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Walt Disney Co. has surrendered the latest battle of Bull Run and will seek to build its proposed $650 million American historical theme park on a less controversial site.

The company planned to put its fifth major theme park, Disney's America, on a 3,000 acre piece of land in Haymarket, Va., near the Civil War battlefield and other historic sites. But it ran into considerable opposition, some from historical and environmental groups, and some over anticipated traffic impact on the area about 35 miles from the nation's capital.

Opposition grew nationally when several prominent historians joined the fray, including Pulitzer prize winner David McCullough. Ken Burns, who created the popular PBS documentary "Civil War," also spoke against the park.

There was even a congressional hearing on the matter.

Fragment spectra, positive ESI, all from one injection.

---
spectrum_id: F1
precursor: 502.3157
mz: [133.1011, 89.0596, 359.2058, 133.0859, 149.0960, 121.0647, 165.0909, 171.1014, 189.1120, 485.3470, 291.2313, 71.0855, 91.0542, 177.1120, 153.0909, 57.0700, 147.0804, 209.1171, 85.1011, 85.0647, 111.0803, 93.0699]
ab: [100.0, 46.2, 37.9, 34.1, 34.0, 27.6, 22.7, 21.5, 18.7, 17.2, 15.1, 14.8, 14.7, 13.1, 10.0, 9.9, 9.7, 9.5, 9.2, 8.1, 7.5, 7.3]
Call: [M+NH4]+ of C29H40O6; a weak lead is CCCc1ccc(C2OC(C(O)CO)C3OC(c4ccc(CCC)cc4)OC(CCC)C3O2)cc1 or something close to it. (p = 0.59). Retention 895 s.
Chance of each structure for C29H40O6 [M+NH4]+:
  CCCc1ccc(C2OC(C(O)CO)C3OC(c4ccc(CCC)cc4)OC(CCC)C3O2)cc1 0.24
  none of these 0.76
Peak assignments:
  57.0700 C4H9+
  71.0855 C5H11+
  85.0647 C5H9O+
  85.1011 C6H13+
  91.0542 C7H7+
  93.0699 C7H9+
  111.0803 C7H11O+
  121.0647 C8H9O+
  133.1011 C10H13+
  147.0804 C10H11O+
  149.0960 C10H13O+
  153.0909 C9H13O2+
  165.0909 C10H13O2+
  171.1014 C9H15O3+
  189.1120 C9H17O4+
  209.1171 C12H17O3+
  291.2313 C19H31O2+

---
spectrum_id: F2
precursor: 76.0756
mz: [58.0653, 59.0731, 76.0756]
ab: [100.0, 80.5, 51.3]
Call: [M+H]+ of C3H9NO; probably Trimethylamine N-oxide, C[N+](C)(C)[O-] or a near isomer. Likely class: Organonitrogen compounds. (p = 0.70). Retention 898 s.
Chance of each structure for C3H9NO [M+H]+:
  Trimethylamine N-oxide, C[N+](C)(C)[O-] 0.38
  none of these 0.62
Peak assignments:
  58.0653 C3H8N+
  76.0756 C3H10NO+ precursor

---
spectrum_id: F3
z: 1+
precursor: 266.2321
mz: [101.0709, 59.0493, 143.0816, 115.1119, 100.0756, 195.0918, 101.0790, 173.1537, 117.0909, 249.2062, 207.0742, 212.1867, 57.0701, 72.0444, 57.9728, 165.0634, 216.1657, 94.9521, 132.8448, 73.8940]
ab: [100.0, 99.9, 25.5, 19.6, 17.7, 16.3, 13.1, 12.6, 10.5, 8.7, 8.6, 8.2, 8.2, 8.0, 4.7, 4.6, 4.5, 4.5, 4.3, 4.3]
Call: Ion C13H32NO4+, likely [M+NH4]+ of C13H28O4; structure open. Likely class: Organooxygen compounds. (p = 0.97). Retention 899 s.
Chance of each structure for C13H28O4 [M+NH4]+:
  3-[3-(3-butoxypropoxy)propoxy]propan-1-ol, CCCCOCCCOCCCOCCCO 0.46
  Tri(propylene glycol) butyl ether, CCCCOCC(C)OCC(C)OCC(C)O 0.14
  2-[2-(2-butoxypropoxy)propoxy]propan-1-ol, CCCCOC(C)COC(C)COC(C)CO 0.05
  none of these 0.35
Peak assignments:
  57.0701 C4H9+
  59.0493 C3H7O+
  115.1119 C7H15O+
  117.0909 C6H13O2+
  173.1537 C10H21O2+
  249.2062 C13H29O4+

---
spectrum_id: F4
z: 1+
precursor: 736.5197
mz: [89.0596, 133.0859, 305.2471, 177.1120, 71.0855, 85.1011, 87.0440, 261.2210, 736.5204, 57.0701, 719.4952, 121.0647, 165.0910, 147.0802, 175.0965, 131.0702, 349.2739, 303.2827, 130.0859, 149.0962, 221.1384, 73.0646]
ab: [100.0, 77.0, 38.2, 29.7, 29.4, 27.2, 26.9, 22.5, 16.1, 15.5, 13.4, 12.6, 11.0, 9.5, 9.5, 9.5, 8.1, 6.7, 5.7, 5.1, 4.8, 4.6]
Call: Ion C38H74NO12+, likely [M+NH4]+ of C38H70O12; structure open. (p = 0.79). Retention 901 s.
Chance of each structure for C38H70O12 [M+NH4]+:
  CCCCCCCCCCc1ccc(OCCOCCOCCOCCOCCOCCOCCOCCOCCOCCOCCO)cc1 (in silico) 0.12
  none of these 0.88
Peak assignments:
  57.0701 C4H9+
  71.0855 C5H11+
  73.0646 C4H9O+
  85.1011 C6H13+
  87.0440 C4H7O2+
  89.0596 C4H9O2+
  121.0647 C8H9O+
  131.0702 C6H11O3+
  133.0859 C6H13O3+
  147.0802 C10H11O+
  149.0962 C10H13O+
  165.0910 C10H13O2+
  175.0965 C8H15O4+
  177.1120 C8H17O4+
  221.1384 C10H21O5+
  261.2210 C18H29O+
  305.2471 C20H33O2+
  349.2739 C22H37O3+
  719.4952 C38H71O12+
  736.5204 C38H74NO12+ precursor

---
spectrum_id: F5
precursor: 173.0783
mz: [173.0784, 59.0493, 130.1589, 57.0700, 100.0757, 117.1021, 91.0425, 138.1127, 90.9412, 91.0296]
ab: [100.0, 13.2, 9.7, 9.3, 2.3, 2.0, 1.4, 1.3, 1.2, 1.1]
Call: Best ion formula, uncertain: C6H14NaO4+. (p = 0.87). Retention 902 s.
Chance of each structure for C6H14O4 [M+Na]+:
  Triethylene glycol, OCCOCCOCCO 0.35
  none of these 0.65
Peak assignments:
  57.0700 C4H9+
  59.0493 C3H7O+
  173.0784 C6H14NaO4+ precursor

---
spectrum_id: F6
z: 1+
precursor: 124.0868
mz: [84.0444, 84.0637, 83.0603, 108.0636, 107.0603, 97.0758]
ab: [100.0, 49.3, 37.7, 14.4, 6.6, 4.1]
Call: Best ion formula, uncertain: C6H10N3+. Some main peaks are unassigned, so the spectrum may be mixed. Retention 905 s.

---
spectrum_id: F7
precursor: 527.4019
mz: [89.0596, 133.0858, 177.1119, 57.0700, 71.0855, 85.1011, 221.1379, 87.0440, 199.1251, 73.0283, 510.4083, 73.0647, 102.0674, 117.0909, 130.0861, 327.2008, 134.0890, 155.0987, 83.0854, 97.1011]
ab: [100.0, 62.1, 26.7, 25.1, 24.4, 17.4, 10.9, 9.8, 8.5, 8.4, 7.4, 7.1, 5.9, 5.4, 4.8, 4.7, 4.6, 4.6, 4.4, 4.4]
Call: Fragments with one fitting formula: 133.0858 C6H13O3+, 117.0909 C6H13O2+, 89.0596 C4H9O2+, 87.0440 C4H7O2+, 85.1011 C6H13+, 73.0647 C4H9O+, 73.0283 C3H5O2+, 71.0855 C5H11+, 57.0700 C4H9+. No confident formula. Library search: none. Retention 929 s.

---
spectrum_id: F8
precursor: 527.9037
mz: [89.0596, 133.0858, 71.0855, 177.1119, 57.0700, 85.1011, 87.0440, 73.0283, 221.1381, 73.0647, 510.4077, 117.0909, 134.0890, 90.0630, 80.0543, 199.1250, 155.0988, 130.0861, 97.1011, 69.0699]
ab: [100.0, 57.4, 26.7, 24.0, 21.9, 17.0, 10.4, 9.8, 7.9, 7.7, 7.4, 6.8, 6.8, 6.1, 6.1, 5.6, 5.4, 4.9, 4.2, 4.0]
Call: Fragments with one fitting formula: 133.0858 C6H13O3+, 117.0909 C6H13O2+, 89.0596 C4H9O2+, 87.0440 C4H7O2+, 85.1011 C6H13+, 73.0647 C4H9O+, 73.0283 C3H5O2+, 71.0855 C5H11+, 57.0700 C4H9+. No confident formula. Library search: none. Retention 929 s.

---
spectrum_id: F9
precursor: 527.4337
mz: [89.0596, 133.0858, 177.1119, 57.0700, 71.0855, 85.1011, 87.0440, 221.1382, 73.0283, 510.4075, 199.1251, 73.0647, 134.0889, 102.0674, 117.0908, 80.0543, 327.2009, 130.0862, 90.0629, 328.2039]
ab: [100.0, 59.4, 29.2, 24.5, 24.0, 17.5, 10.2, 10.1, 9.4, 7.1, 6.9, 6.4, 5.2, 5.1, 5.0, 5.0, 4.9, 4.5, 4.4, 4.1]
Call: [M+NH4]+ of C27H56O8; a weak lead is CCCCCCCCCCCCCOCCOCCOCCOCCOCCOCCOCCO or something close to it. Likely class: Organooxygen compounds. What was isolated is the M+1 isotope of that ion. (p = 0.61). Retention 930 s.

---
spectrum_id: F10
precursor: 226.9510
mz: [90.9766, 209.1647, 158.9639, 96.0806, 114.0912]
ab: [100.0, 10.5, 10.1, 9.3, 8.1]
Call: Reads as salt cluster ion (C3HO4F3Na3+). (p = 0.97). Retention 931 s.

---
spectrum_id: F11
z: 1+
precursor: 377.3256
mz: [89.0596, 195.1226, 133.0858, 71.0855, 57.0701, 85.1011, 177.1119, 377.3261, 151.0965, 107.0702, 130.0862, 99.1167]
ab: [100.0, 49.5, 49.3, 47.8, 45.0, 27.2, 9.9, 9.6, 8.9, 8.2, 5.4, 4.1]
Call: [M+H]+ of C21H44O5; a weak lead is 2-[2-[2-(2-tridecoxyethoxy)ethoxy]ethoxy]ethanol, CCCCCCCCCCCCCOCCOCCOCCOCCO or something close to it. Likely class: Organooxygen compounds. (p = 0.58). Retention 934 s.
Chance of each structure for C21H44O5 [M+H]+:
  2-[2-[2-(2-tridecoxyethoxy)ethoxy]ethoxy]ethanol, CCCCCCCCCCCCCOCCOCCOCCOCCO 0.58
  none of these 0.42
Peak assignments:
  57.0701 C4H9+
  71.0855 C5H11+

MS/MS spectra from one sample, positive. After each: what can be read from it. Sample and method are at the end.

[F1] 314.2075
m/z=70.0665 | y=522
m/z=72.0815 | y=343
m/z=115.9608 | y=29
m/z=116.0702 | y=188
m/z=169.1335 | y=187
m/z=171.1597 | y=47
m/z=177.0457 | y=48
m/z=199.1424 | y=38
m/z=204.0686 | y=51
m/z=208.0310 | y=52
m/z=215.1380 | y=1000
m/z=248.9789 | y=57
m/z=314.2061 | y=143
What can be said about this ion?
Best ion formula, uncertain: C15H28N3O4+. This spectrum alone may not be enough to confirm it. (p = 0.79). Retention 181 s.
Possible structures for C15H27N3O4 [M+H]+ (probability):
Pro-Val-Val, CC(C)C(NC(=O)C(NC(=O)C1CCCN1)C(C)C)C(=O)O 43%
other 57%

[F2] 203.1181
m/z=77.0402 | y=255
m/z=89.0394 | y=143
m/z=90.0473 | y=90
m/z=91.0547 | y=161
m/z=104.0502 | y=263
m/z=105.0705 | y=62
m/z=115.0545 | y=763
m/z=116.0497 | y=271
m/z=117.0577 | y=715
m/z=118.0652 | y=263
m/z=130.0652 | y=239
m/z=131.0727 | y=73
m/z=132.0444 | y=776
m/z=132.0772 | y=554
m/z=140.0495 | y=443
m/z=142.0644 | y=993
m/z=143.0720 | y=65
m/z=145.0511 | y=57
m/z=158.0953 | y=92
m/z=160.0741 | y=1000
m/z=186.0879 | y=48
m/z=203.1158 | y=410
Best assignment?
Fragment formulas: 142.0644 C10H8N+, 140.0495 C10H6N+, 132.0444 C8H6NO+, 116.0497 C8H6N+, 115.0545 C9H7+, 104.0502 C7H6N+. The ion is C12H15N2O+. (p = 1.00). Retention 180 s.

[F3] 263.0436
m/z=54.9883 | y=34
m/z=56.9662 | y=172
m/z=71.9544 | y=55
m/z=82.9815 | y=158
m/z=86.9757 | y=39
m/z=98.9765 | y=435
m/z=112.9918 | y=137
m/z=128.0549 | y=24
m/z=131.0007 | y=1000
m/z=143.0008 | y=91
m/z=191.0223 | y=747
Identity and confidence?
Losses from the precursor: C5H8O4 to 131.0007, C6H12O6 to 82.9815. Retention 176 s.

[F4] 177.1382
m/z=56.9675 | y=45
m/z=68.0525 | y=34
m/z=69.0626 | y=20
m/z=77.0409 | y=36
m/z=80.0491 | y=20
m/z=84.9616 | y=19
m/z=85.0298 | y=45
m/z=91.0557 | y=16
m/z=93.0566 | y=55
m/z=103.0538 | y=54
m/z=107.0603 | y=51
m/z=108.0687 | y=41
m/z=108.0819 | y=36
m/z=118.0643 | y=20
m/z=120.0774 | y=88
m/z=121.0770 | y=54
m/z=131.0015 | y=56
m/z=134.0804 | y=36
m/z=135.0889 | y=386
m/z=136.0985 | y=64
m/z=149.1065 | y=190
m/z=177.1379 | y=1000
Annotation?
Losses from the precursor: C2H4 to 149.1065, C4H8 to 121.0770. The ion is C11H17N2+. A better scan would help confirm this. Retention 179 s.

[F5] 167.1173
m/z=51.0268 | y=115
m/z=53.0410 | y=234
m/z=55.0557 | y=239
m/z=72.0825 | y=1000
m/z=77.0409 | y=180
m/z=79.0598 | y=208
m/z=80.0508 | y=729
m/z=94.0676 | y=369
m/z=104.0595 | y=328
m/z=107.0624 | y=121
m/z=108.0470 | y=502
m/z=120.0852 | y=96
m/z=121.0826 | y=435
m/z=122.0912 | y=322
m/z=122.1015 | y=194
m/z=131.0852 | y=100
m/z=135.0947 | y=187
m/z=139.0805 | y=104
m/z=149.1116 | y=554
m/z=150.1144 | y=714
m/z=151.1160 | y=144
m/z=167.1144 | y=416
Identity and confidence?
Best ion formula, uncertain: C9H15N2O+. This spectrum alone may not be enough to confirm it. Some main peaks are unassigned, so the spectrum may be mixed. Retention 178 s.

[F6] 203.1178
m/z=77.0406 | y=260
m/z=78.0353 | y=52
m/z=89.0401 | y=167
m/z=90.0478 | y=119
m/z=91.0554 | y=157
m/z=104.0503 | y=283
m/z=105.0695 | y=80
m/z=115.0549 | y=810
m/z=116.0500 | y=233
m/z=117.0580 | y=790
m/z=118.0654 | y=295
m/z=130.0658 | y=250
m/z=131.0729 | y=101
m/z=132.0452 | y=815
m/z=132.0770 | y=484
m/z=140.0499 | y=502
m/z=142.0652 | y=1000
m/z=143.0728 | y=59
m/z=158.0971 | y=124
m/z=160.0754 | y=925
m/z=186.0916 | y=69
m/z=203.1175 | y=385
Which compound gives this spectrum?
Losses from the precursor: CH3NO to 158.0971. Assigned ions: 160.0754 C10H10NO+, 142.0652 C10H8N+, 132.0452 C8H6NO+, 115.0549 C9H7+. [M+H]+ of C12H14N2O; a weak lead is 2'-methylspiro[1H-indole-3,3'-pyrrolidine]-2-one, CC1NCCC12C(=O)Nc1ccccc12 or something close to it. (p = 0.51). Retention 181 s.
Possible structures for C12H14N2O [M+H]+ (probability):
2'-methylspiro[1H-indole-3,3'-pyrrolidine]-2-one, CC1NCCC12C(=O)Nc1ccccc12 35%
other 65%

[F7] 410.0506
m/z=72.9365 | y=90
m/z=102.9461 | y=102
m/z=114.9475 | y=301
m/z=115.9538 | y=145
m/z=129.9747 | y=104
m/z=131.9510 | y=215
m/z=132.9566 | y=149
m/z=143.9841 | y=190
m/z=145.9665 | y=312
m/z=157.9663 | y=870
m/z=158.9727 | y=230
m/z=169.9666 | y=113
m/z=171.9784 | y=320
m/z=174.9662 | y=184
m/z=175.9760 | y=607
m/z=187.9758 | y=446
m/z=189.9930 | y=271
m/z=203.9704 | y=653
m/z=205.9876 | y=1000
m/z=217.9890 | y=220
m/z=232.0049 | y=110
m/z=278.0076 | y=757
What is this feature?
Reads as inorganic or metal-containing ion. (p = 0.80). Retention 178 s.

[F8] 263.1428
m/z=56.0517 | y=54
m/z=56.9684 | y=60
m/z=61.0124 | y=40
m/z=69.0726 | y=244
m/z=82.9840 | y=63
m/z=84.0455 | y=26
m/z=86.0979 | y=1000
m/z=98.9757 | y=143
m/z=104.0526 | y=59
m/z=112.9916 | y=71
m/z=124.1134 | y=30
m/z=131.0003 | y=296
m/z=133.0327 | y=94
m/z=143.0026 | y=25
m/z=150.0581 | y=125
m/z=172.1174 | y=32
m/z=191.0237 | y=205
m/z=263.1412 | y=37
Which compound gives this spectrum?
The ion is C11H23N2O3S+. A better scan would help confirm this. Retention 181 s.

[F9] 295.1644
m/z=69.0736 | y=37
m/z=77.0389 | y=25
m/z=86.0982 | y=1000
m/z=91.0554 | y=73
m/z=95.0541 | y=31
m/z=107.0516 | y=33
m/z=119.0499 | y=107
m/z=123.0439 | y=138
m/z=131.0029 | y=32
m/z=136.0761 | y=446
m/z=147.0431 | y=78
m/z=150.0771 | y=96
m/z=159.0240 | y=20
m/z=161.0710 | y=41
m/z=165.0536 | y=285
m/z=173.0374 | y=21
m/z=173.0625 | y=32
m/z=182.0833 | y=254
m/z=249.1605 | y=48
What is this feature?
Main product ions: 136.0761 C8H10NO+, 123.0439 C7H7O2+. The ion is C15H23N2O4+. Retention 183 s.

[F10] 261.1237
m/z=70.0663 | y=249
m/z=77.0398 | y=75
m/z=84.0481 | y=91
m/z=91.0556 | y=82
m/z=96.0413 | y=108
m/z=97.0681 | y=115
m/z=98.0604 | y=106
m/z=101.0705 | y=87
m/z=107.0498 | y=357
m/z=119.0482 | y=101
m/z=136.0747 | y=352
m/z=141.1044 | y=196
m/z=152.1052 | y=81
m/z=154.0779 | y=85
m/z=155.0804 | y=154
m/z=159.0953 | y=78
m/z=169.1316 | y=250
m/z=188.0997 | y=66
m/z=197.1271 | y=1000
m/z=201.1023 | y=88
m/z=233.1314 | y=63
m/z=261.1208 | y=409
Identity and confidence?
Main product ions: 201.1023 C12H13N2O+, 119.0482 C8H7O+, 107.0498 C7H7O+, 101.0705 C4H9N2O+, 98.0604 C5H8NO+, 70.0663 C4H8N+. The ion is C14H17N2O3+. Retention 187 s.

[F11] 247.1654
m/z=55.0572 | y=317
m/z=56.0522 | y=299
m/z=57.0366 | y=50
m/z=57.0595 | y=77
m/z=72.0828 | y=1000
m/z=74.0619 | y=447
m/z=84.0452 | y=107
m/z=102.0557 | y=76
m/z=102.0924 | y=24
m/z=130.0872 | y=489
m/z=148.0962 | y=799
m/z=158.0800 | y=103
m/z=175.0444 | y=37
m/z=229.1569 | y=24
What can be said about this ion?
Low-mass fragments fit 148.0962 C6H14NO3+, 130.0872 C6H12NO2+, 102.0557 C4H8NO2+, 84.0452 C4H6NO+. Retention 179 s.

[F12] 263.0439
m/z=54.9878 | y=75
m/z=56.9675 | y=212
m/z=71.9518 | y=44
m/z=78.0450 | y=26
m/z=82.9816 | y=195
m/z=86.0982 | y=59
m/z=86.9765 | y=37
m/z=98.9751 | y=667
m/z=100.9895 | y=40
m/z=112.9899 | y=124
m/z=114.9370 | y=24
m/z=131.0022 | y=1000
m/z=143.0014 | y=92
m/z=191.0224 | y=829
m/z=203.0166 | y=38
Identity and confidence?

Several groups mounted TV, radio and print campaigns against the park, including one that appeared outside of Washington in The New York Times and Los Angeles Times.

Though Disney was well on its way to gaining final approvals for the project, it abandoned the park because of the controversy.

"Implicit in our vision for the park is the hope that it will be a source of pride and unity for all Americans," said Peter S. Rummell, president of Disney Design & Development Co. in a prepared statement. "We certainly cannot let a particular site undermine that goal by becoming a source of divisiveness."

Virginia is still "an ideal place" for the park, Mr. Rummell said, but other sites, including nearby Maryland, may be candidates. Possible Virginia locations are along the Interstate 95 corridor between Washington and Richmond or the Williamsburg area.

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